DefinitionSunburn is the term for red, sometimes swollen and painful skin. Sunburn can vary from mild to severe. The extent depends on your skin type and the amount of exposure to the sun. Sunburn is a serious risk factor for skin cancer and for sun damage.
|First Degree Burn (Superficial Burn)|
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CausesSunburn is caused by overexposure to UV rays from the sun.
Risk FactorsFactors that increase your chance of sunburn include:
- Being exposed to the sun
- Having light skin color
- Taking certain medications that may increase your sensitivity to the sun, such as, antibiotics, diuretics, and birth control pills
- Living in certain areas, such as southern United States
SymptomsThe symptoms of sunburn vary from person to person. You may not notice redness of the skin for several hours after the burn has begun. Peak redness will take 12-24 hours.Symptoms can include:
When to Call Your DoctorA mild sunburn does not often require a visit to the doctor.See your doctor if you have a severe burn or if your burn symptoms are not improving after a few days.Call if you have:
- Large areas of blistering
- Extreme pain
- Headache or confusion
- Lightheadedness or vision changes
- Severe swelling
- Signs of infection, such as:
- Having open blisters that are draining pus
- Having areas of redness or red streaks spreading or moving away from open blisters
DiagnosisYou will be asked about your symptoms and medical history. A physical exam will be done. For more severe cases of sun damage, you may be referred to a doctor who specializes in skin disorders.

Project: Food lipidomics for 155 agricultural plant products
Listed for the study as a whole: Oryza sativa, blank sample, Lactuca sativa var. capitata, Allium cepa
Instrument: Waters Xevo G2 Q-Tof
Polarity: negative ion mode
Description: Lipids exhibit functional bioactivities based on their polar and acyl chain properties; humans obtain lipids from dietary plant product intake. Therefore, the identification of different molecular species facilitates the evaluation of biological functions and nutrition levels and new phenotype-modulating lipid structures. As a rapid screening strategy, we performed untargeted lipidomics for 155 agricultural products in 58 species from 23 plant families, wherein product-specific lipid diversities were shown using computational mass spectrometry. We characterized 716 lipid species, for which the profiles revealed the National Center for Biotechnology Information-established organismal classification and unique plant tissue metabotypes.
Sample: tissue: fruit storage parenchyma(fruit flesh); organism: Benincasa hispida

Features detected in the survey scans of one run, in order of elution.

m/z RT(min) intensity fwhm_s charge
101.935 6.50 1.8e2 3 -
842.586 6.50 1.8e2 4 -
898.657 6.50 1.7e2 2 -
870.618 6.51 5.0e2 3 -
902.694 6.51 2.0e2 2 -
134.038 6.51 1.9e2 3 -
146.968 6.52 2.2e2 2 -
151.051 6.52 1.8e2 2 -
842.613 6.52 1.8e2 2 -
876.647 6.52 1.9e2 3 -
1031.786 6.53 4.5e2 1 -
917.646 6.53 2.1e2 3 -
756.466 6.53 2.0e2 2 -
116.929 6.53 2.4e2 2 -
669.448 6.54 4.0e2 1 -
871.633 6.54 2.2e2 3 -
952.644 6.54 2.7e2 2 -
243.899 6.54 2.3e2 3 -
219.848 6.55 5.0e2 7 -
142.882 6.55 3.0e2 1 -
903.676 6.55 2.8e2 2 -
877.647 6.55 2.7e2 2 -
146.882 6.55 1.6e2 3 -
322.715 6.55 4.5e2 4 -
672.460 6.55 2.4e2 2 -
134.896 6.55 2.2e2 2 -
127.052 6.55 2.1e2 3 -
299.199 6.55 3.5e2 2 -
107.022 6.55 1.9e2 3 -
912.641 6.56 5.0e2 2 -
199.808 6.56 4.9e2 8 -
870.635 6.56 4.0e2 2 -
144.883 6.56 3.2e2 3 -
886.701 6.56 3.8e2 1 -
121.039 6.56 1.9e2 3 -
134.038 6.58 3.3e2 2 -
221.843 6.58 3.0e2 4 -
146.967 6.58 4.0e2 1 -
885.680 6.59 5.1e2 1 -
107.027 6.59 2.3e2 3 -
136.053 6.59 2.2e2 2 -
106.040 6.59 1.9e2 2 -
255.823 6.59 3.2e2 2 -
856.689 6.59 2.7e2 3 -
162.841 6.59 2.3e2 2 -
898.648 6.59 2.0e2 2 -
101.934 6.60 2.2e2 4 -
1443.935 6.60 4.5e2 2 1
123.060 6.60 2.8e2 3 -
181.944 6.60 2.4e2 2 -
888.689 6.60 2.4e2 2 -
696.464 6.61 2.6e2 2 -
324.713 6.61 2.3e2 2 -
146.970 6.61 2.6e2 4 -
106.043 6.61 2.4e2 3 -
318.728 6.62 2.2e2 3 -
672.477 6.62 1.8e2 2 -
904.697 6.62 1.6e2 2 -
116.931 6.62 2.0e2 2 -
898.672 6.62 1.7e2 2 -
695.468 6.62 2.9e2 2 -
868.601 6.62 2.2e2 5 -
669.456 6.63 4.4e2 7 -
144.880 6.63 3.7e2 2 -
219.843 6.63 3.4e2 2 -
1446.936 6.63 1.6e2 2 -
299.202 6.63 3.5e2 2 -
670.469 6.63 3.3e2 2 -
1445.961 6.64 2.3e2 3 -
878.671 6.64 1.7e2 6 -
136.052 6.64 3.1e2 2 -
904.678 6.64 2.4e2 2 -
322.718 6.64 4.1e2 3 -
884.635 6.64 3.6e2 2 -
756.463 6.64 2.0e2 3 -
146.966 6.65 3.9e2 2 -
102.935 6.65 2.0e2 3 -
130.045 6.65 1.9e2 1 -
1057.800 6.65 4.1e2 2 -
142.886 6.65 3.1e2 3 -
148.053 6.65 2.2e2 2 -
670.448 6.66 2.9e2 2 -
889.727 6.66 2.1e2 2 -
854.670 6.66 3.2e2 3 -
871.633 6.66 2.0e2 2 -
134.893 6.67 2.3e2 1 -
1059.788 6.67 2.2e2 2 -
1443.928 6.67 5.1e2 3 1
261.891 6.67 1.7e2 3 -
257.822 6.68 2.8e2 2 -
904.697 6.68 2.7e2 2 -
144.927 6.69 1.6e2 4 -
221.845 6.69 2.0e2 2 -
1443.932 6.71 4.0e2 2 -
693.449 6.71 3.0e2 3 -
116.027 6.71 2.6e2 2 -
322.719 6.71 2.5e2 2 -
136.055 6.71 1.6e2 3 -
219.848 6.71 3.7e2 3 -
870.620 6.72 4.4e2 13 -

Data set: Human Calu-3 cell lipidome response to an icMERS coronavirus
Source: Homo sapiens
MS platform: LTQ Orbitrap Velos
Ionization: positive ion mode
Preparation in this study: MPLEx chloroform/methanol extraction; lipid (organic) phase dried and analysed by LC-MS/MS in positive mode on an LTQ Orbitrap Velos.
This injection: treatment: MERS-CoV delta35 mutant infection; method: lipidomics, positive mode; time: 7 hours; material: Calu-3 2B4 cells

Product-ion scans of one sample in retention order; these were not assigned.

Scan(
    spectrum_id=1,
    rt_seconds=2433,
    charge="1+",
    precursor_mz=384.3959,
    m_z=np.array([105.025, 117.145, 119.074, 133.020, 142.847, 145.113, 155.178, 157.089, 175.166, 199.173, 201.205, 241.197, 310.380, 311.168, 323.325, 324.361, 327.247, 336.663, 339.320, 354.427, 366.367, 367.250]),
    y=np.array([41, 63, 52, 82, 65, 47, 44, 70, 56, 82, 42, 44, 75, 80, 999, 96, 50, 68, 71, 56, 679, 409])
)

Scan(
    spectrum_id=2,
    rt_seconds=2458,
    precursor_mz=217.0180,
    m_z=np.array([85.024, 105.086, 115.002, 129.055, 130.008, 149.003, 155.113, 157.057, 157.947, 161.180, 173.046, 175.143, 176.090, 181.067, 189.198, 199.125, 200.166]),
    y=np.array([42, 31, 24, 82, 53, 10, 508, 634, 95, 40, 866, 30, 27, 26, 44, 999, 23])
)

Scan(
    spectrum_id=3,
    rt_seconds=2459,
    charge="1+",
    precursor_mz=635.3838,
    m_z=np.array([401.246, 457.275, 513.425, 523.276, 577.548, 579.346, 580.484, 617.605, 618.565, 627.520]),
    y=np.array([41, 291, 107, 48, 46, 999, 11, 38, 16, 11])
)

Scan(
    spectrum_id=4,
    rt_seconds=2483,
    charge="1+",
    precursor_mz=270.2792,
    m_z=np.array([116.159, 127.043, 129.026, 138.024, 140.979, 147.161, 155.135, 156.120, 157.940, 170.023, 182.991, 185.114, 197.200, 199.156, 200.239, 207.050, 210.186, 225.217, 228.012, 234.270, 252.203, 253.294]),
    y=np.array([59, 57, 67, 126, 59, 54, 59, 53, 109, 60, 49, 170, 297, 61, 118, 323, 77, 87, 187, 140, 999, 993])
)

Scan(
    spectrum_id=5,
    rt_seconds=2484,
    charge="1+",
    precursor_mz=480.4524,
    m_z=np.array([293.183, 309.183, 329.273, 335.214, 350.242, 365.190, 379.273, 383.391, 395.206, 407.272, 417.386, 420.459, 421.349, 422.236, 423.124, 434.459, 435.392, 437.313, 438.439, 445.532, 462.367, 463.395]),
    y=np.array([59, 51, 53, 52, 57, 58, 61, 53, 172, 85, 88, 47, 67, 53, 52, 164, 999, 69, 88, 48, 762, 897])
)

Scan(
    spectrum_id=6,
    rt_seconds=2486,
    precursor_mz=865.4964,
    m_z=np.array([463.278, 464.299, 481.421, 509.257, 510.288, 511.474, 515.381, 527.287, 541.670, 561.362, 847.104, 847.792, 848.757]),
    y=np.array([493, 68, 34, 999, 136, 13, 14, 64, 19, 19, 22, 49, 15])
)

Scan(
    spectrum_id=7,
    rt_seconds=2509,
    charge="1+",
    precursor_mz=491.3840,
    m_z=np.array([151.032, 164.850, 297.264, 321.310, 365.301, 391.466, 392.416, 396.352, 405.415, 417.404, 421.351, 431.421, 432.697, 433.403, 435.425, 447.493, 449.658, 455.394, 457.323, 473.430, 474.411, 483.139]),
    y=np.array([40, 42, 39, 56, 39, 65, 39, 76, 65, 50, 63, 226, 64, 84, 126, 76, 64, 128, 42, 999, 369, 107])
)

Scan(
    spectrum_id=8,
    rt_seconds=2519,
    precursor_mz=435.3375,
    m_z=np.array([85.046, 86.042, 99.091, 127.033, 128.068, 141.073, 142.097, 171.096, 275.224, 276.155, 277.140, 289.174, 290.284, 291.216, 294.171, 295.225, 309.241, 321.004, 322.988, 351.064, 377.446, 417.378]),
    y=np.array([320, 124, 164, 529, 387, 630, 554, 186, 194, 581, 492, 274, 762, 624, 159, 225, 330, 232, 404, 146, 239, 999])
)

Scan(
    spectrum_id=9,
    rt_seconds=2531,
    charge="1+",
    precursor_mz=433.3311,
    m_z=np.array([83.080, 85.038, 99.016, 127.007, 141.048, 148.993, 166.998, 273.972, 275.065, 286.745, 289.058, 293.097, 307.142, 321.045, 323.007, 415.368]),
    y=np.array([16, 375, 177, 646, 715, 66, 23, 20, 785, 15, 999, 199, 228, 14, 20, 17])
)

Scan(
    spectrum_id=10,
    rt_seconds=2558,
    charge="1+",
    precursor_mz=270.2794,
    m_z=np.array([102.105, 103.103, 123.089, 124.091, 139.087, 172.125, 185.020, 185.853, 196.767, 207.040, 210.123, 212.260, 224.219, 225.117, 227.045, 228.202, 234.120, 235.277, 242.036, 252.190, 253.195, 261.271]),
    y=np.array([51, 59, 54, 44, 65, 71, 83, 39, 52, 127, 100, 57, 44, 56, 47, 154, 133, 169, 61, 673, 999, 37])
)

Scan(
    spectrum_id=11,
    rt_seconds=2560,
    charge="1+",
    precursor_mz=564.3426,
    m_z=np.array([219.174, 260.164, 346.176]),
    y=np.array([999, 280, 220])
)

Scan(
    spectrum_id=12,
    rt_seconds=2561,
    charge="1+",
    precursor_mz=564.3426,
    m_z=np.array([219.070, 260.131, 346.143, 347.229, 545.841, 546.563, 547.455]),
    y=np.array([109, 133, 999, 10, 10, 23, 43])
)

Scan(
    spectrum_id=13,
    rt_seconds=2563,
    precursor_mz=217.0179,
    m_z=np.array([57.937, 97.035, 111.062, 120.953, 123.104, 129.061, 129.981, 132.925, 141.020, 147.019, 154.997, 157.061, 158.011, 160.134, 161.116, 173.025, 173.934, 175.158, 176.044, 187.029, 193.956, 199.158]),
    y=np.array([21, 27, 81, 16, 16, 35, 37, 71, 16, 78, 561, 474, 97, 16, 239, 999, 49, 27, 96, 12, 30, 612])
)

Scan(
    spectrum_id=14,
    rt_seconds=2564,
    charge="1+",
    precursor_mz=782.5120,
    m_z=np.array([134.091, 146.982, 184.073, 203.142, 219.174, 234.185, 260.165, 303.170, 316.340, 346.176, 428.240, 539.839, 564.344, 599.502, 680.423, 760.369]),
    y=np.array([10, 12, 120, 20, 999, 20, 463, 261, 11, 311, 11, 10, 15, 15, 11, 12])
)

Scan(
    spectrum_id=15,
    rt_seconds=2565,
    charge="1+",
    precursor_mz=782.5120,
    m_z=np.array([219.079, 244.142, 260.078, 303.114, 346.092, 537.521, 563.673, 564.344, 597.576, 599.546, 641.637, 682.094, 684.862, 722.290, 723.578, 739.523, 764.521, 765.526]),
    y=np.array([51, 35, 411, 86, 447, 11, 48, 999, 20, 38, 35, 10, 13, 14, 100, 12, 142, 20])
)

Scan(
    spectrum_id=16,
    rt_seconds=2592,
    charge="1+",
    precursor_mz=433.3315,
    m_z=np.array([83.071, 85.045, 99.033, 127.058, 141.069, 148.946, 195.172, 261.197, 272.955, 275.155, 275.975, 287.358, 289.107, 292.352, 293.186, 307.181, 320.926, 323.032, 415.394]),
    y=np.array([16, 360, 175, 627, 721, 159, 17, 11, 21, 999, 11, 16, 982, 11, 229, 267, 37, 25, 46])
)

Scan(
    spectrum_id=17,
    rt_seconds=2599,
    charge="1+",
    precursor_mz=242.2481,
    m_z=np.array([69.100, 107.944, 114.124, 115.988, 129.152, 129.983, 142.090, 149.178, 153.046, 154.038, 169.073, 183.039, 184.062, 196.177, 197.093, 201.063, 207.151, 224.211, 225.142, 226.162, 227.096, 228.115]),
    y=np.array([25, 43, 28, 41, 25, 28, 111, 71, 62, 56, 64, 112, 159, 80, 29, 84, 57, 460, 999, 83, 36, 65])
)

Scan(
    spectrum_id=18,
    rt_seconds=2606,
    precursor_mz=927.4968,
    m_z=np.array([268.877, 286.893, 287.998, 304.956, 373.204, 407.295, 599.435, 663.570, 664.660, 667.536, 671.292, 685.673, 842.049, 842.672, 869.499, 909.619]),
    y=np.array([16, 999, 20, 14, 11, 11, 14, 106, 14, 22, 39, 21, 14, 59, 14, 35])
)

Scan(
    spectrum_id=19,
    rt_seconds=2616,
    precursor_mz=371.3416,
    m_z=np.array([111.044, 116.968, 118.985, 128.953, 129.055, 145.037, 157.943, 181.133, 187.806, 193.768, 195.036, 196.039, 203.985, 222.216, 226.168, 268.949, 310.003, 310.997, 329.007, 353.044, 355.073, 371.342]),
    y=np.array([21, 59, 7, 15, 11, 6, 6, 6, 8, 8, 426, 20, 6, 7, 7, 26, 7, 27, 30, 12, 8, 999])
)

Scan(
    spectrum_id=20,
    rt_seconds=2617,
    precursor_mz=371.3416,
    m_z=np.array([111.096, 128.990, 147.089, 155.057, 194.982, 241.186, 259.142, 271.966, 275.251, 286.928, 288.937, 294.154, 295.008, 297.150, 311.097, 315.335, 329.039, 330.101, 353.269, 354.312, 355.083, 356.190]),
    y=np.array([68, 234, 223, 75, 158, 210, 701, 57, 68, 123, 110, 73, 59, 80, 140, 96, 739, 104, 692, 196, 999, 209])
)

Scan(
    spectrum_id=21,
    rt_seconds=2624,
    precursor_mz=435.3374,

TreatmentTreatment depends on the severity of the sunburn. The first and most important step in treatment involves getting out of the sun at the first sign of redness or tingling. Stay out of the sun until the skin is fully healed. This may take several weeks.In addition, you can do the following:
- Apply a cool compress to soothe raw, hot skin.
- Take over-the-counter pain reliever if advised by your doctor.
- Take oral or topical corticosteroids if advised by your doctor. These may shorten the course of pain and inflammation. Topical steroids may not relieve skin redness.
- Take prescription antibiotics if an infection develops.
- Be extra careful to protect skin after it peels. The skin is very sensitive after peeling.
PreventionTo prevent sunburn, you must shield your skin from the sun's rays.
- Avoid strong, direct sunlight.
- Plan outdoor activities early or late in the day to avoid peak sunlight hours between 10:00 am and 4:00 pm.
- Choose a sunscreen, sunblock, or special sunblock clothes with a sun protection factor (SPF) of at least 30. It should filter out both ultraviolet A (UVA) and ultraviolet B (UVB) rays.
- Apply sunscreen liberally, thoroughly, and frequently to all exposed skin. Do not forget your lips.
- Wear protective, tightly woven clothing, as well as a broad-rimmed hat and sunglasses.
American Academy of Dermatology
Skin Cancer Foundation
Canadian Dermatology Association
Faurschou A, Wulf HC. Topical corticosteroids in the treatment of acute sunburn: a randomized, double-blind clinical trial. Arch Dermatol. 2008;144(5):620-4.
Han A, Maibach HI. Management of acute sunburn. Am J Clin Dermatol. 2004;5:39-47.
Major burns. EBSCO DynaMed website. Available at: http://www.ebscohost.com/dynamed. Updated December 19, 2014. Accessed January 13, 2015.
Oliveria SA, Saraiya M, et al. Sun exposure and risk of melanoma. Arch Dis Child. 2006;91:131-8.
Sies H, Stahl W. Nutritional protection against skin damage from sunlight. Annu Rev Nutr. 2004:24:173-200.
Sunscreen FAQs. American Academy of Dermatology website. Available at: https://www.aad.org/media-resources/stats-and-facts/prevention-and-care/sunscreens. Accessed January 13, 2015.
- Reviewer: Marcin Chwistek, MD
- Review Date: 01/2015
- Update Date: 10/20/2014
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